Before cars were even invented, the entire media buying process was turning publishers and media reps into used car salespeople. Think about it for a minute: when someone wants to sell a car, either off the lot with a sweet mustache and shoes in need of a shine, or the do-it-yourselfer who’s convinced they can get more money themselves than through a trade, they get the car all prepped and put their listing on Craigslist and Cars.com for all to see. Then what happens? Typically one of two things:
The seller is inundated with interested parties looking to buy their car. Test drive after test drive and appointment after appointment are scheduled so would-be owners can check out this sweet ride and hopefully bring it home to their garage. In this situation the seller is sure to take all the appointments and go on all the ride-alongs. As the seller and would-be owner are cruising the town discussing how great of a vehicle this person could own, the seller is sure to tell the buyer about all the interest he or she has in the vehicle. Because of all this interest the seller is actually thinking about raising the price because the seller is convinced the car is priced too low. At that moment, all negotiations are done, and the would-be buyer knows, if they don’t take the sticker price, or even offer more, this will be their last cruise in this vehicle. The seller will hold the price and could even pit the buyers against one another in an effort to get the most return on the sale.
In the second scenario, everything is different. The car is prepped and listed on all the proper sites and channels, but the seller gets no interest. A couple calls come in but no appointments or test drives are scheduled. The seller starts to wonder if there is a buyer out there for this vehicle, and even considers lowering the price. Before that happens, one interested gentleman arrives on the scene with his 17-year-old son, wanting to take a look at the car. They go for a test drive. The son seems somewhat interested but talks about the other cars he and his father have also looked at and mentions he might like the one across town better. What happens next? The smart seller starts talking options and pricing to get this gentleman and his son into this vehicle, and a mutually beneficial negotiation process begins.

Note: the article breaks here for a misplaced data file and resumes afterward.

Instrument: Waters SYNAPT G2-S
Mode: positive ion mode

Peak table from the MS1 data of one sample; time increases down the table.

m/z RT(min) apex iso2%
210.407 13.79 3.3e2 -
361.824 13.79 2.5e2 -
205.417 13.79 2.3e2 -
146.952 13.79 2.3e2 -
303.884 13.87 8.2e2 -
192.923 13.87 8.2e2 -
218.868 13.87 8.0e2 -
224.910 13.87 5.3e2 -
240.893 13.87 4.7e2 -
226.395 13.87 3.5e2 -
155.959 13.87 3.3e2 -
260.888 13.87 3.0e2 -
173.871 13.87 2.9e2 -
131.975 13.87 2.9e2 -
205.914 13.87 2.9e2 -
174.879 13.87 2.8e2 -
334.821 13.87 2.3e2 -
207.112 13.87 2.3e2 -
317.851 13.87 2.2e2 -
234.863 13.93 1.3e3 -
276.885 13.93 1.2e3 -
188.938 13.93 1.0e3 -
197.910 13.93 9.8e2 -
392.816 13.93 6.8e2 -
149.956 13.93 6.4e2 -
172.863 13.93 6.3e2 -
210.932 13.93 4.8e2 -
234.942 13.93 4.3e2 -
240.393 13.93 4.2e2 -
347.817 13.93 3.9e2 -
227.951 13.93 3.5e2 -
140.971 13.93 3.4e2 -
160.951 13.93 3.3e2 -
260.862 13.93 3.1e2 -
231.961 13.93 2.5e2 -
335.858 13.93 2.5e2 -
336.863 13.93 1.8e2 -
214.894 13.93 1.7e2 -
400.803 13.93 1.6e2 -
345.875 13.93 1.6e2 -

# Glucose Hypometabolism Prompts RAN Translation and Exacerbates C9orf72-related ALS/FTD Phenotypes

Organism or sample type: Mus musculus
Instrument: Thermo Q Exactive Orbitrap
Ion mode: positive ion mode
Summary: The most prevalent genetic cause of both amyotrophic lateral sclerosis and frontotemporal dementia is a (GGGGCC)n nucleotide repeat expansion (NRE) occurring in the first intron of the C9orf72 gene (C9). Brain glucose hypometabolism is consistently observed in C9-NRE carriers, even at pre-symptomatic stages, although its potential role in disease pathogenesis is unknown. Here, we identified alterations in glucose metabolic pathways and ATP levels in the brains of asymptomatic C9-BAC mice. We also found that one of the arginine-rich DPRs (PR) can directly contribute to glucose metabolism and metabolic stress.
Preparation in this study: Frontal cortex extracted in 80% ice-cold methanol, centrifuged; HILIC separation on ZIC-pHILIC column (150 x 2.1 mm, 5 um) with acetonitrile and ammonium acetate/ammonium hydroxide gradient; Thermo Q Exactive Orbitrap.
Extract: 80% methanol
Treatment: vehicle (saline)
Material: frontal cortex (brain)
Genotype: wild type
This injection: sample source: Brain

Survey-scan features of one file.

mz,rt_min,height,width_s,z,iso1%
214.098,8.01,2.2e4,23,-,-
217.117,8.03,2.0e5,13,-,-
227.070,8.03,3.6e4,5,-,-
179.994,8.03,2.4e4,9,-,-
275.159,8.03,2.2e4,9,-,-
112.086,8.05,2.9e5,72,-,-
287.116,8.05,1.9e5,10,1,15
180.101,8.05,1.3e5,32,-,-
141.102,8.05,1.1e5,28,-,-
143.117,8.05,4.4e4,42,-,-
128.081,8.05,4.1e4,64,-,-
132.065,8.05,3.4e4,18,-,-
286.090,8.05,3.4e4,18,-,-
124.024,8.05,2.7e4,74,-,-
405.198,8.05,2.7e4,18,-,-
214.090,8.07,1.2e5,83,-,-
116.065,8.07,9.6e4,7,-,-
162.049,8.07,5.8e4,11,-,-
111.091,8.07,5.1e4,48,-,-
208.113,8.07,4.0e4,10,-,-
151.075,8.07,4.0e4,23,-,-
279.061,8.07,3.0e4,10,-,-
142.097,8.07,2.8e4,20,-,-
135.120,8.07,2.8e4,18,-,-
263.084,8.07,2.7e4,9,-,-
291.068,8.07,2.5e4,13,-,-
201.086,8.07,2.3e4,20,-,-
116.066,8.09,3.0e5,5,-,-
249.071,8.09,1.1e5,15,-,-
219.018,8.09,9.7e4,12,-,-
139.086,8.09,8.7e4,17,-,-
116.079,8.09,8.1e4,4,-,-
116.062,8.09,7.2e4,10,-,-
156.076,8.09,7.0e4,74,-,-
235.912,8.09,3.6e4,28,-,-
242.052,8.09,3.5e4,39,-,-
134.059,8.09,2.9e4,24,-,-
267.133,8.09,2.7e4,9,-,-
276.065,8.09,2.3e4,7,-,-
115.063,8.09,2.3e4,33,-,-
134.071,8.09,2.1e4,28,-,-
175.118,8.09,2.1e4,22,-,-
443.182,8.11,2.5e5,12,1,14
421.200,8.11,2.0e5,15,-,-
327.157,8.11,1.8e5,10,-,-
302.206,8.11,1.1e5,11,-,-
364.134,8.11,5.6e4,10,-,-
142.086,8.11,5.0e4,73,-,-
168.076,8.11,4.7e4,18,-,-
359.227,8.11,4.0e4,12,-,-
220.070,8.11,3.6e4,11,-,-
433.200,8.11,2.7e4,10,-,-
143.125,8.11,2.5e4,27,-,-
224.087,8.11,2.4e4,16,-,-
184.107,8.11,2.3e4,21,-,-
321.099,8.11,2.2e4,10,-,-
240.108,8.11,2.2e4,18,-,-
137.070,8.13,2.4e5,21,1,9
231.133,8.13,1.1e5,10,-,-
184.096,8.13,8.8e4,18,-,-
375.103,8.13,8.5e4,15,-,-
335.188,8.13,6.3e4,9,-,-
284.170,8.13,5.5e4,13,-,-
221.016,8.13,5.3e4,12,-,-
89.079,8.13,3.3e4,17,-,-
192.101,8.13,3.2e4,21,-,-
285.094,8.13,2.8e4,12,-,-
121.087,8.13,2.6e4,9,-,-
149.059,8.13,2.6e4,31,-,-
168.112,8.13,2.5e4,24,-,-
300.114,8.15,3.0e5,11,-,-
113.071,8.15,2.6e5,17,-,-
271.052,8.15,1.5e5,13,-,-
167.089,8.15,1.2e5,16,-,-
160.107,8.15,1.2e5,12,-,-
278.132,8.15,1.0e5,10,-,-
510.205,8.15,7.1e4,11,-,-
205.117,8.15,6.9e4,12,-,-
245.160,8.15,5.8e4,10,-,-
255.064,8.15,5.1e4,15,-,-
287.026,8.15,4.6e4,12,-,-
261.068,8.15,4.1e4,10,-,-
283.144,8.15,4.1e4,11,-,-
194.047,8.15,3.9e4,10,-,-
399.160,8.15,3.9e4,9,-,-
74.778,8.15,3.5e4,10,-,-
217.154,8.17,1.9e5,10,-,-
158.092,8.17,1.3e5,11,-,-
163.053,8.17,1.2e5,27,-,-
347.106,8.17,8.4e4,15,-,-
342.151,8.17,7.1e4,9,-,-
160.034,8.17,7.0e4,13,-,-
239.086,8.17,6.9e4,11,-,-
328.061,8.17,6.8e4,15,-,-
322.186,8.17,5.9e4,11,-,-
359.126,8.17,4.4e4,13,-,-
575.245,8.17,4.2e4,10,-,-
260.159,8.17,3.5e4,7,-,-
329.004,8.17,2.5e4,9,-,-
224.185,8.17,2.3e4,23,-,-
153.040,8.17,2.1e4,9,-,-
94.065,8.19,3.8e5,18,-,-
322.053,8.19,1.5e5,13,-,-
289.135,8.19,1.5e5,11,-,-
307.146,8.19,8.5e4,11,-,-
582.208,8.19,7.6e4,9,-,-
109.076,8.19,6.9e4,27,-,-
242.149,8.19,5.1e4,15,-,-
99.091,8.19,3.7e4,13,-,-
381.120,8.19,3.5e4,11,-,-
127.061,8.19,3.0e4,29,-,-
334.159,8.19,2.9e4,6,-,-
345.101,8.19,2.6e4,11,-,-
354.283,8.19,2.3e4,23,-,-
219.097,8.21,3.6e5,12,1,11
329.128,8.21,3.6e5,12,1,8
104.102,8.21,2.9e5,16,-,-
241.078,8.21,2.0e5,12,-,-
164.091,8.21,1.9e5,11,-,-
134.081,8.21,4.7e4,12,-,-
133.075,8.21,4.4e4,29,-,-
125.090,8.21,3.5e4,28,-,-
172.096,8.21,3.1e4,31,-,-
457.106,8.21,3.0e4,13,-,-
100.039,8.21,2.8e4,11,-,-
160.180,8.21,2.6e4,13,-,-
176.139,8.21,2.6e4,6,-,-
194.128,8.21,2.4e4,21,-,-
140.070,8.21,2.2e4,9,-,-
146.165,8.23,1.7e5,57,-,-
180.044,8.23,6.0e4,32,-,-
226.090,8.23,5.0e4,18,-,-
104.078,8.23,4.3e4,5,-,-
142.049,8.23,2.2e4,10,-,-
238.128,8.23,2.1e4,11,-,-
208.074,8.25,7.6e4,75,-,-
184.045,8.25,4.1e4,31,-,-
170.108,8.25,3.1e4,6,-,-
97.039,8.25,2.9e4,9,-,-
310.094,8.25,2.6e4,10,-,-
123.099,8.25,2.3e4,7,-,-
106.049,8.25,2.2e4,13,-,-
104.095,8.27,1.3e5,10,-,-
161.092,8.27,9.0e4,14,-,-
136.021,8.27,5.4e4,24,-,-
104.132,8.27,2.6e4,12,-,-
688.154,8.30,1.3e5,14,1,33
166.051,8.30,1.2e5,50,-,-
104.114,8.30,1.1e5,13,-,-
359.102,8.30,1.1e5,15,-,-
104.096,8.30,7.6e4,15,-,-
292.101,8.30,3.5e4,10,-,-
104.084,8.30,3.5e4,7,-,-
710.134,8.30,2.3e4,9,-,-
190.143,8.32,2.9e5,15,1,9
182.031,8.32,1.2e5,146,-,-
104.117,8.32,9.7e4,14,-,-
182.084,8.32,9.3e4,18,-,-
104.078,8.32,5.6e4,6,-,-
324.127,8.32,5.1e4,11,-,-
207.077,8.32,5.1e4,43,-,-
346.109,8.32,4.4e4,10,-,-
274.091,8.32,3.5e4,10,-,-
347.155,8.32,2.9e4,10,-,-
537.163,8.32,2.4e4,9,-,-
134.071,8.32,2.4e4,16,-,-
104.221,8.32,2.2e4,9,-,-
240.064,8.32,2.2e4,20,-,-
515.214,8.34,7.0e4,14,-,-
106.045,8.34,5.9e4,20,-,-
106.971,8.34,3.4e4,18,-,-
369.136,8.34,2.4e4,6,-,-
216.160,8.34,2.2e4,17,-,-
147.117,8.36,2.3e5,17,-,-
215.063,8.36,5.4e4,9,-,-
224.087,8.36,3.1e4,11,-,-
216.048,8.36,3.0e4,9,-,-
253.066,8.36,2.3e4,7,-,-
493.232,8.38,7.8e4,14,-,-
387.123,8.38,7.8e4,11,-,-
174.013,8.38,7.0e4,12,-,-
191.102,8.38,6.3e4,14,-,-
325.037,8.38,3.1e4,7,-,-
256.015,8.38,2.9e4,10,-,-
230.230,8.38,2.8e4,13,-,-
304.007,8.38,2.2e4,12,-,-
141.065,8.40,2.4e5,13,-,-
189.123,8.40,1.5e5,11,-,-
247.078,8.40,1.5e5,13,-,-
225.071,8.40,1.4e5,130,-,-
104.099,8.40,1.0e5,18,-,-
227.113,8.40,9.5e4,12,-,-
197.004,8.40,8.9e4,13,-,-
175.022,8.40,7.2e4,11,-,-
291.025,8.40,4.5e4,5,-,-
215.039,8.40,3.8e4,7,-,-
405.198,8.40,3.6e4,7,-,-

This situation illustrates the process of media buying. Publishers have inventory and want it sold. They polish up the rest of their publication, station or site with great content and surrounding features to entice advertisers. When media buyers call the publication, station or site with an interested advertiser, a discussion on placement price ensues. If the publisher gets six calls on behalf of the same advertiser, chances are those rates are staying put or the advertiser will be bucketed into a particular category. However, if the one-voice method is used, where an advertiser skips the RFP process and works directly with a media buyer who has their best interest in mind, a mutually beneficial negotiation process can begin, and a win-win-win can be created. The publication wins because they have a new advertiser, the advertiser wins because they are reaching their target audience, and the media buyer wins because they’ve created happy partnerships on both sides of their business.
The question then is, if you’re an advertiser what’s in your best interest? You can either flood the market with media buyers calling all the same outlets and pitting them against each other, or you can adopt the one-voice method. Before you hire that one voice there are some questions you should answer. Once you have those all taken care of, check out the benefits of avoiding the RFP process and your media buys will be less like the used car process, and more of a win-win-win.
Scott Olson is the director of marketing at Mediaspace Solutions. His career has spanned marketing positions in the non-profit, software and utility sectors providing various marketing experiences. You can connect with Scott on Facebook, Google+, Twitter or LinkedIn.
Used car sign photo credit: GmanViz/Flickr